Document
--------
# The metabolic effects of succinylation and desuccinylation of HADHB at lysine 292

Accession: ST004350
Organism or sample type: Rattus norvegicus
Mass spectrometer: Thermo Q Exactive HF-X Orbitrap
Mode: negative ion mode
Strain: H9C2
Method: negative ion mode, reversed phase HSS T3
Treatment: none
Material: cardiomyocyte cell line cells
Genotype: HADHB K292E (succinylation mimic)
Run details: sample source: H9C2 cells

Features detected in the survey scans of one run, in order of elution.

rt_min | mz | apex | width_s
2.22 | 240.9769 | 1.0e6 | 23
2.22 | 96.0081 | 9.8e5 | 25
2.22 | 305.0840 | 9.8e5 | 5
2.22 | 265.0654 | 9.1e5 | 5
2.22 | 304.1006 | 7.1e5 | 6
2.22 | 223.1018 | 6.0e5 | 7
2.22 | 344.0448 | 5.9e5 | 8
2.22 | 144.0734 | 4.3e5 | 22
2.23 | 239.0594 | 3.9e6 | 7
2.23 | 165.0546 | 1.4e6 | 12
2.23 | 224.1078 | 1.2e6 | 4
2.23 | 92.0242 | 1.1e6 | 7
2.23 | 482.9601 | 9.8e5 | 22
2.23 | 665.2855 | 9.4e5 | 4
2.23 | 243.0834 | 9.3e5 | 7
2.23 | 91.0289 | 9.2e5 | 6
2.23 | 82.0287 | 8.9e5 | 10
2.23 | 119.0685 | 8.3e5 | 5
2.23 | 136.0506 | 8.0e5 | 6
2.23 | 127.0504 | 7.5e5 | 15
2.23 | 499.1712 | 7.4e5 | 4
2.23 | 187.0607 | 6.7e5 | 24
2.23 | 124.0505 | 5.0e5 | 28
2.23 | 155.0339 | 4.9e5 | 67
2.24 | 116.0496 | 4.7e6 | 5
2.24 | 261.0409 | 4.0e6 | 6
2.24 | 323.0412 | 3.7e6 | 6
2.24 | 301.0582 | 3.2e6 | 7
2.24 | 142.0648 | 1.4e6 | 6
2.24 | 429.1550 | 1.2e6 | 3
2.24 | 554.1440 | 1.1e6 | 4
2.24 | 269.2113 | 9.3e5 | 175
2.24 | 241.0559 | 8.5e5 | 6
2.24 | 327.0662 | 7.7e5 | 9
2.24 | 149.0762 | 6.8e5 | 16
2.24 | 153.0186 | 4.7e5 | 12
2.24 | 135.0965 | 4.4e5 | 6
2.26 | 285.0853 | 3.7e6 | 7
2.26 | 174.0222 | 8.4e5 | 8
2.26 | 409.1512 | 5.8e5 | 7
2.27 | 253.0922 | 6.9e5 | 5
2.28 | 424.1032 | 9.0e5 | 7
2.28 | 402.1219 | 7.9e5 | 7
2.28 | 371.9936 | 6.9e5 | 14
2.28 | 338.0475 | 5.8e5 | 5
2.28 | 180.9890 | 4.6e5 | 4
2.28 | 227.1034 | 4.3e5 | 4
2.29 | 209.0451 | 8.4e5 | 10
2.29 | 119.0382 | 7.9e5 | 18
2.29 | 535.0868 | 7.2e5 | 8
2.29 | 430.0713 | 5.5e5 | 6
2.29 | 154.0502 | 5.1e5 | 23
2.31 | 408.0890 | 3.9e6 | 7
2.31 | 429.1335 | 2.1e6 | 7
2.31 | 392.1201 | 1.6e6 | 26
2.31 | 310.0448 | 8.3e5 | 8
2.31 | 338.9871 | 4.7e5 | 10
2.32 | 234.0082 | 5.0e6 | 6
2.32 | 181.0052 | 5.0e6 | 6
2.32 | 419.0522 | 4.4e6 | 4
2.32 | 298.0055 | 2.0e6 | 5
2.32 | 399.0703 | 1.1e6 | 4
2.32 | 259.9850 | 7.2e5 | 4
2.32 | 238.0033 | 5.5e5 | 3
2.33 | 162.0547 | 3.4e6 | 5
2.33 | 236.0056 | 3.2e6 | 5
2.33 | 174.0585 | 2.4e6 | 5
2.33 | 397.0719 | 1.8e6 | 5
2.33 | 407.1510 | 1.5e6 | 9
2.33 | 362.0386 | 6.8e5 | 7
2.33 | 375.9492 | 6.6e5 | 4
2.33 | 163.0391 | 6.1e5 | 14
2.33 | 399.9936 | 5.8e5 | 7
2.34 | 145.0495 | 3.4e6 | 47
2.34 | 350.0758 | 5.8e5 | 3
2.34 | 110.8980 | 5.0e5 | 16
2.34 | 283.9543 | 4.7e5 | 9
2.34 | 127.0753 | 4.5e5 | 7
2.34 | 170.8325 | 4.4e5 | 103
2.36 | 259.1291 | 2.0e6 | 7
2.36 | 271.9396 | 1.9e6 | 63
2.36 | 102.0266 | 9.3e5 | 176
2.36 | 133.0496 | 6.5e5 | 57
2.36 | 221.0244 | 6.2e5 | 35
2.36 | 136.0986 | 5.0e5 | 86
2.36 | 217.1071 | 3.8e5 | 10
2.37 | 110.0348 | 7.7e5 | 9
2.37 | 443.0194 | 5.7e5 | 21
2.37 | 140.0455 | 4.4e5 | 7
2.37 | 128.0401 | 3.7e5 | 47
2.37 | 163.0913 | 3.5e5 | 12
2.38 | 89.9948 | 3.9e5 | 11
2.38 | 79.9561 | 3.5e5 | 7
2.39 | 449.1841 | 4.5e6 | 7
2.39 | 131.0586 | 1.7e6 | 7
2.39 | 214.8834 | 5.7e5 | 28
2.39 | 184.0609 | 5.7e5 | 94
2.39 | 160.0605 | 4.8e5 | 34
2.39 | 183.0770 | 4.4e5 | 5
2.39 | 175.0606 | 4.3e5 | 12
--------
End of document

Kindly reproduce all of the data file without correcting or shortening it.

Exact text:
# The metabolic effects of succinylation and desuccinylation of HADHB at lysine 292

Accession: ST004350
Organism or sample type: Rattus norvegicus
Mass spectrometer: Thermo Q Exactive HF-X Orbitrap
Mode: negative ion mode
Strain: H9C2
Method: negative ion mode, reversed phase HSS T3
Treatment: none
Material: cardiomyocyte cell line cells
Genotype: HADHB K292E (succinylation mimic)
Run details: sample source: H9C2 cells

Features detected in the survey scans of one run, in order of elution.

rt_min | mz | apex | width_s
2.22 | 240.9769 | 1.0e6 | 23
2.22 | 96.0081 | 9.8e5 | 25
2.22 | 305.0840 | 9.8e5 | 5
2.22 | 265.0654 | 9.1e5 | 5
2.22 | 304.1006 | 7.1e5 | 6
2.22 | 223.1018 | 6.0e5 | 7
2.22 | 344.0448 | 5.9e5 | 8
2.22 | 144.0734 | 4.3e5 | 22
2.23 | 239.0594 | 3.9e6 | 7
2.23 | 165.0546 | 1.4e6 | 12
2.23 | 224.1078 | 1.2e6 | 4
2.23 | 92.0242 | 1.1e6 | 7
2.23 | 482.9601 | 9.8e5 | 22
2.23 | 665.2855 | 9.4e5 | 4
2.23 | 243.0834 | 9.3e5 | 7
2.23 | 91.0289 | 9.2e5 | 6
2.23 | 82.0287 | 8.9e5 | 10
2.23 | 119.0685 | 8.3e5 | 5
2.23 | 136.0506 | 8.0e5 | 6
2.23 | 127.0504 | 7.5e5 | 15
2.23 | 499.1712 | 7.4e5 | 4
2.23 | 187.0607 | 6.7e5 | 24
2.23 | 124.0505 | 5.0e5 | 28
2.23 | 155.0339 | 4.9e5 | 67
2.24 | 116.0496 | 4.7e6 | 5
2.24 | 261.0409 | 4.0e6 | 6
2.24 | 323.0412 | 3.7e6 | 6
2.24 | 301.0582 | 3.2e6 | 7
2.24 | 142.0648 | 1.4e6 | 6
2.24 | 429.1550 | 1.2e6 | 3
2.24 | 554.1440 | 1.1e6 | 4
2.24 | 269.2113 | 9.3e5 | 175
2.24 | 241.0559 | 8.5e5 | 6
2.24 | 327.0662 | 7.7e5 | 9
2.24 | 149.0762 | 6.8e5 | 16
2.24 | 153.0186 | 4.7e5 | 12
2.24 | 135.0965 | 4.4e5 | 6
2.26 | 285.0853 | 3.7e6 | 7
2.26 | 174.0222 | 8.4e5 | 8
2.26 | 409.1512 | 5.8e5 | 7
2.27 | 253.0922 | 6.9e5 | 5
2.28 | 424.1032 | 9.0e5 | 7
2.28 | 402.1219 | 7.9e5 | 7
2.28 | 371.9936 | 6.9e5 | 14
2.28 | 338.0475 | 5.8e5 | 5
2.28 | 180.9890 | 4.6e5 | 4
2.28 | 227.1034 | 4.3e5 | 4
2.29 | 209.0451 | 8.4e5 | 10
2.29 | 119.0382 | 7.9e5 | 18
2.29 | 535.0868 | 7.2e5 | 8
2.29 | 430.0713 | 5.5e5 | 6
2.29 | 154.0502 | 5.1e5 | 23
2.31 | 408.0890 | 3.9e6 | 7
2.31 | 429.1335 | 2.1e6 | 7
2.31 | 392.1201 | 1.6e6 | 26
2.31 | 310.0448 | 8.3e5 | 8
2.31 | 338.9871 | 4.7e5 | 10
2.32 | 234.0082 | 5.0e6 | 6
2.32 | 181.0052 | 5.0e6 | 6
2.32 | 419.0522 | 4.4e6 | 4
2.32 | 298.0055 | 2.0e6 | 5
2.32 | 399.0703 | 1.1e6 | 4
2.32 | 259.9850 | 7.2e5 | 4
2.32 | 238.0033 | 5.5e5 | 3
2.33 | 162.0547 | 3.4e6 | 5
2.33 | 236.0056 | 3.2e6 | 5
2.33 | 174.0585 | 2.4e6 | 5
2.33 | 397.0719 | 1.8e6 | 5
2.33 | 407.1510 | 1.5e6 | 9
2.33 | 362.0386 | 6.8e5 | 7
2.33 | 375.9492 | 6.6e5 | 4
2.33 | 163.0391 | 6.1e5 | 14
2.33 | 399.9936 | 5.8e5 | 7
2.34 | 145.0495 | 3.4e6 | 47
2.34 | 350.0758 | 5.8e5 | 3
2.34 | 110.8980 | 5.0e5 | 16
2.34 | 283.9543 | 4.7e5 | 9
2.34 | 127.0753 | 4.5e5 | 7
2.34 | 170.8325 | 4.4e5 | 103
2.36 | 259.1291 | 2.0e6 | 7
2.36 | 271.9396 | 1.9e6 | 63
2.36 | 102.0266 | 9.3e5 | 176
2.36 | 133.0496 | 6.5e5 | 57
2.36 | 221.0244 | 6.2e5 | 35
2.36 | 136.0986 | 5.0e5 | 86
2.36 | 217.1071 | 3.8e5 | 10
2.37 | 110.0348 | 7.7e5 | 9
2.37 | 443.0194 | 5.7e5 | 21
2.37 | 140.0455 | 4.4e5 | 7
2.37 | 128.0401 | 3.7e5 | 47
2.37 | 163.0913 | 3.5e5 | 12
2.38 | 89.9948 | 3.9e5 | 11
2.38 | 79.9561 | 3.5e5 | 7
2.39 | 449.1841 | 4.5e6 | 7
2.39 | 131.0586 | 1.7e6 | 7
2.39 | 214.8834 | 5.7e5 | 28
2.39 | 184.0609 | 5.7e5 | 94
2.39 | 160.0605 | 4.8e5 | 34
2.39 | 183.0770 | 4.4e5 | 5
2.39 | 175.0606 | 4.3e5 | 12